I like independents very much because there’s more participation involved, but it’s different. They’re apples and oranges you know, but they’re both fruit
The Host allowed for more in taking risks, more heart, more passion in the process. I like independents very much because there’s more participation involved, but it’s different. They’re apples and oranges you know, but they’re both fruit.
The Host seems to pay homage to Alfred Hitchcock’s Psycho (1960). Was Martin Bulsam’s performance as Private Investigator Milton Arbagast a reference point for your performance?
Not really, to be frank. Milton was an investigator, he was looking for facts, he was trying to find out what was going on, why she was gone, trying to find out little things. My character, Herbert Summers, was actually in a much more controlled situation, he knows what was happening, he wasn’t trying to arrest anybody besides the known criminals, the Triad character, played by Togo Igawa. I’ve read about the Alfred Hitchcock homage connection but thrillers and suspense and intrigue – it’s not just one person, it’s many. I thought our cinematography was better though I love and admire Hitchcock’s classic film and all that he inspired, but I personally didn’t use Milton Arbagast as a reference point.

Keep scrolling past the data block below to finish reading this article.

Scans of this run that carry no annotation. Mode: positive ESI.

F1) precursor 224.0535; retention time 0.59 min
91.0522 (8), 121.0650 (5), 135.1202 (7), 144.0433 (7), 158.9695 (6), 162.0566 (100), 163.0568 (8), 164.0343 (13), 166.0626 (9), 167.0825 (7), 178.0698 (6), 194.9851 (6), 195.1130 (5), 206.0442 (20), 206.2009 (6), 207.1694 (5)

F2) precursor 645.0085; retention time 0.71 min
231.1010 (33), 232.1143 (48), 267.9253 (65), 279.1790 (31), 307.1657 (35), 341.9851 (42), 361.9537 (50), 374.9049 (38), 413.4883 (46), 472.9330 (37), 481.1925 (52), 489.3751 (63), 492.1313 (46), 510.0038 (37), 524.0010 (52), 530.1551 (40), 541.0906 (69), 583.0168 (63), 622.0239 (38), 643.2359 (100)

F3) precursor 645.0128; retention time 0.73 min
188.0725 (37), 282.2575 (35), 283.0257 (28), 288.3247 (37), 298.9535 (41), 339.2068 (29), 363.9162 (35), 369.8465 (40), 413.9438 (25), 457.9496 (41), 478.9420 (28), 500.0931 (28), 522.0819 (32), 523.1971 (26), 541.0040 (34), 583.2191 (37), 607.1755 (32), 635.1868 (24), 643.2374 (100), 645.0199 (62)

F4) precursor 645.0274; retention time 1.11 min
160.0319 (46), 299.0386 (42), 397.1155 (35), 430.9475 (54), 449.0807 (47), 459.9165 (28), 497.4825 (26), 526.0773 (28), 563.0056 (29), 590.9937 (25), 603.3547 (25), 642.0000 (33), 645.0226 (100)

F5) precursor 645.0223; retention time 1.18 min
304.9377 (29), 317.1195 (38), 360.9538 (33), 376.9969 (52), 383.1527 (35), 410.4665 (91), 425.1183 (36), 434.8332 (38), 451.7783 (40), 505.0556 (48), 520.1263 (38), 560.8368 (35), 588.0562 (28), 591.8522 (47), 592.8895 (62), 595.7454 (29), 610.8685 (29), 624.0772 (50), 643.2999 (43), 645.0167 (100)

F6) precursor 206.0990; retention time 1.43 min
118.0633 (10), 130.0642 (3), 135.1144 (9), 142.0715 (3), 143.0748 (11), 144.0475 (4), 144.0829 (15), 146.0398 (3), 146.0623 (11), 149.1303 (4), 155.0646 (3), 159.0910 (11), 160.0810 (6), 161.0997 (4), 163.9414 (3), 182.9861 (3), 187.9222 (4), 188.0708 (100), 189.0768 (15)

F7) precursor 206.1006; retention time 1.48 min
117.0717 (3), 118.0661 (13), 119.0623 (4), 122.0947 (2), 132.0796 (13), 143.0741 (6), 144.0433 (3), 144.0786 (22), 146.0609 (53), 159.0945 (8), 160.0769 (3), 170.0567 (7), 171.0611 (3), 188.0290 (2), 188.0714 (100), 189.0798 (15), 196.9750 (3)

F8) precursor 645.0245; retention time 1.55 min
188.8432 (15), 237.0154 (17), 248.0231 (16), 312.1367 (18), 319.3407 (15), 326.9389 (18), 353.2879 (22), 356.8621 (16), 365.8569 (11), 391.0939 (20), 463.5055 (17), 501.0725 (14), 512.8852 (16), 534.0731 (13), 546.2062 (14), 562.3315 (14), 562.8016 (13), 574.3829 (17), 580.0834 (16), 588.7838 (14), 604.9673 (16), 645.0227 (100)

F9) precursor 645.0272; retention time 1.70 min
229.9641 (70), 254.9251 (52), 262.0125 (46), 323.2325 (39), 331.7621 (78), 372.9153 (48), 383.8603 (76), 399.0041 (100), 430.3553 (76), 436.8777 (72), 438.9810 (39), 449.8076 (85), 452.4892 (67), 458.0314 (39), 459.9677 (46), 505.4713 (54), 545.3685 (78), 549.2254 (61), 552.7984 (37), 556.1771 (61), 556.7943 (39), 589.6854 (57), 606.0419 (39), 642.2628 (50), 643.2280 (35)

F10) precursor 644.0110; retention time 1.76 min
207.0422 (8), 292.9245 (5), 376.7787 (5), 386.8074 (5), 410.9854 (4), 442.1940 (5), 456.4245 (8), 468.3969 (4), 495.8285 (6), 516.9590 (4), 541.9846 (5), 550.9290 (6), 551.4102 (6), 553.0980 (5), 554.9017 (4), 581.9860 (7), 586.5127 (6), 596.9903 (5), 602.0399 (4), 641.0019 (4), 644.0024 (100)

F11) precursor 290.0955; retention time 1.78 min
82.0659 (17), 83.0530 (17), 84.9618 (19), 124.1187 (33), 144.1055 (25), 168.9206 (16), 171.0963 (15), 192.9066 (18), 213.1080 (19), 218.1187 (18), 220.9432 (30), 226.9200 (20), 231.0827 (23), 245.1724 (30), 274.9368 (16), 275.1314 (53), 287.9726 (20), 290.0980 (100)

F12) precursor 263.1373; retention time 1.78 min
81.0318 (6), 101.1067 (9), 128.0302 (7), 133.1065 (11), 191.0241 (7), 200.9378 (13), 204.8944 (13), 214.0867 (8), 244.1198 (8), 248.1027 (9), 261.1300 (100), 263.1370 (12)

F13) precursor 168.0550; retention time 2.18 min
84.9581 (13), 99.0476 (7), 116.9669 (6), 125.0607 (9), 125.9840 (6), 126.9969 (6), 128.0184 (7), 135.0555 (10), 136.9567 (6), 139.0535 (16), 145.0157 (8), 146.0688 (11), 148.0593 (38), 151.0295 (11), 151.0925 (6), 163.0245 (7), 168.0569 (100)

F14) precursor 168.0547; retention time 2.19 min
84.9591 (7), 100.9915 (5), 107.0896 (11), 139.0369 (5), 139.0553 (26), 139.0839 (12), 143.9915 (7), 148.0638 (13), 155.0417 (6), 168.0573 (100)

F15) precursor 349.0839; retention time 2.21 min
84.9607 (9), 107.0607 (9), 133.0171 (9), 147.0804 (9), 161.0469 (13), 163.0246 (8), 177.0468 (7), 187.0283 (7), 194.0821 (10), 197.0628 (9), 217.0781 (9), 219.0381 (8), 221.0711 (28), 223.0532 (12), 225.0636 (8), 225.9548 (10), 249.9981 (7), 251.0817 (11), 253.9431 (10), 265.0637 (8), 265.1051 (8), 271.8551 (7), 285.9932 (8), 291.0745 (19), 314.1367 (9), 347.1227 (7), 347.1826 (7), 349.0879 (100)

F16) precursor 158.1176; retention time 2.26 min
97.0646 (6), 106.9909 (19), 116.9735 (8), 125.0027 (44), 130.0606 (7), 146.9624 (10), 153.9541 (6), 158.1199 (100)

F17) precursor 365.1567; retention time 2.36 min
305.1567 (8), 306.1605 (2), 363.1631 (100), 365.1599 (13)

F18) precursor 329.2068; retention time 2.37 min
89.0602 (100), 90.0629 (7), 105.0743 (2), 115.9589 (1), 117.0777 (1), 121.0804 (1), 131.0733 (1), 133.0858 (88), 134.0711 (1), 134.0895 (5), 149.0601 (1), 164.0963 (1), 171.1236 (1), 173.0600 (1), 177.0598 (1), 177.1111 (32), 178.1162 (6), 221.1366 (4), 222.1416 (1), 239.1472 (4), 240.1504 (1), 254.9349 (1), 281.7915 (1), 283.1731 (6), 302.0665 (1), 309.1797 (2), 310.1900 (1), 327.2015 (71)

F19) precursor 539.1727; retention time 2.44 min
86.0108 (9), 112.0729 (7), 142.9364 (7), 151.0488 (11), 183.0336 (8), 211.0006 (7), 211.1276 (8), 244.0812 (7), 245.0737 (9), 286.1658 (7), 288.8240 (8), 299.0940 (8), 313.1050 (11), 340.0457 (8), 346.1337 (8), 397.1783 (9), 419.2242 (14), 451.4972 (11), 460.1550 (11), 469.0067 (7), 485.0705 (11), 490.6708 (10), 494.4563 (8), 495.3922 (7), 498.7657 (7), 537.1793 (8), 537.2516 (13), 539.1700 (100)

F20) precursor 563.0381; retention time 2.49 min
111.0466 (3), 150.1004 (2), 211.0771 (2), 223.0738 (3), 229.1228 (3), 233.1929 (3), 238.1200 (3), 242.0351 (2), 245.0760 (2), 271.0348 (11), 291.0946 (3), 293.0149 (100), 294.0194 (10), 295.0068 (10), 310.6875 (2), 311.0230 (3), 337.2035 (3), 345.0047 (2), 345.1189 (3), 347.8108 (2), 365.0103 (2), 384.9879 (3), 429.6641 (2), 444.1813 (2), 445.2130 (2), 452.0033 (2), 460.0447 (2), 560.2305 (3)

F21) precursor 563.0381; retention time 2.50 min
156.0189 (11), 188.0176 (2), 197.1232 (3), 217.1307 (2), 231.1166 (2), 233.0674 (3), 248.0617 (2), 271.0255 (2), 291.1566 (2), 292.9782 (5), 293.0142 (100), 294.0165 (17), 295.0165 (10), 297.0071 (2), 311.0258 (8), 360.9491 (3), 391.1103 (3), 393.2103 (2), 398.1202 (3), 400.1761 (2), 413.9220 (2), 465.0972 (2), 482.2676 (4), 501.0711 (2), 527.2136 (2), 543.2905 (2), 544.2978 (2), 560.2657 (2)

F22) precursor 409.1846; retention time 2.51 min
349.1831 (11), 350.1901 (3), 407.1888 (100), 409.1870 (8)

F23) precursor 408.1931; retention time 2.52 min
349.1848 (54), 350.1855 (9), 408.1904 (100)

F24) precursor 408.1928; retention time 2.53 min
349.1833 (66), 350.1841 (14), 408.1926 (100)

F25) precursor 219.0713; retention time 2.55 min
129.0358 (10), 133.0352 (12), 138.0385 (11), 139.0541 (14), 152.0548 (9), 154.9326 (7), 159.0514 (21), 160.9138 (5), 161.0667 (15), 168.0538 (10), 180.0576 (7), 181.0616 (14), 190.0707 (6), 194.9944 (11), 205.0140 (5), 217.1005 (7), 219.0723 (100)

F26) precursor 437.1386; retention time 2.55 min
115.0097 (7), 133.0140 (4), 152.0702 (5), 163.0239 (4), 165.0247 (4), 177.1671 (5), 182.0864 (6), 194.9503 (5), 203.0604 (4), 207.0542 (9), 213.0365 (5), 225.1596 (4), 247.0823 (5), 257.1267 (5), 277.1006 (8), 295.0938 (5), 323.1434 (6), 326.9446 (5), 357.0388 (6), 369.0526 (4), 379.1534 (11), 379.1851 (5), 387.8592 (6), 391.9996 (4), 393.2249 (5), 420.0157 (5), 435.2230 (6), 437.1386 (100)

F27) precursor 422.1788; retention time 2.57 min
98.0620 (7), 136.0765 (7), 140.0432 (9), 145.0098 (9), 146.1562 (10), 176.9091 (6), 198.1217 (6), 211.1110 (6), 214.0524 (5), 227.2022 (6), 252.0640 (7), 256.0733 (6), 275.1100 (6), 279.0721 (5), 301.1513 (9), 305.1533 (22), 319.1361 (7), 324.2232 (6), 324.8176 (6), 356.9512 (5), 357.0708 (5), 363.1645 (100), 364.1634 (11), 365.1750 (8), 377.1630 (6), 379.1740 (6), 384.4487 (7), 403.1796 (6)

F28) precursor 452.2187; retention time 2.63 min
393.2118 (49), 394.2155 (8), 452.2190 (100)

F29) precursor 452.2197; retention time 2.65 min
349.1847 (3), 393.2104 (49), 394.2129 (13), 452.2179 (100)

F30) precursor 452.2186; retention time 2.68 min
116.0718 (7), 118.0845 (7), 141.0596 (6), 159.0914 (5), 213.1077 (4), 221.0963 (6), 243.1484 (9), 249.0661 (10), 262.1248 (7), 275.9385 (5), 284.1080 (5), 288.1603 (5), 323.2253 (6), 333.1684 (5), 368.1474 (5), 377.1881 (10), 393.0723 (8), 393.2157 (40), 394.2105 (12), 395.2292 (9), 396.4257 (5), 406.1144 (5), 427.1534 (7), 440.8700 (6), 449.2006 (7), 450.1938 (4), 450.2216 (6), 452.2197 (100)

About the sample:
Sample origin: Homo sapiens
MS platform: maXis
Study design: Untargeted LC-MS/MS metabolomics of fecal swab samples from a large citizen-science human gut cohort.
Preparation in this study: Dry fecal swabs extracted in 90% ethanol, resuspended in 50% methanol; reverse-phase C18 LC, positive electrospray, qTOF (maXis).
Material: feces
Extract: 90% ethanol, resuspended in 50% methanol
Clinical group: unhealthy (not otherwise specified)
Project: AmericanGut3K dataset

Your character – Herbert Summers – is an investigator for the Drug Enforcement Administration. How did you go about researching the role?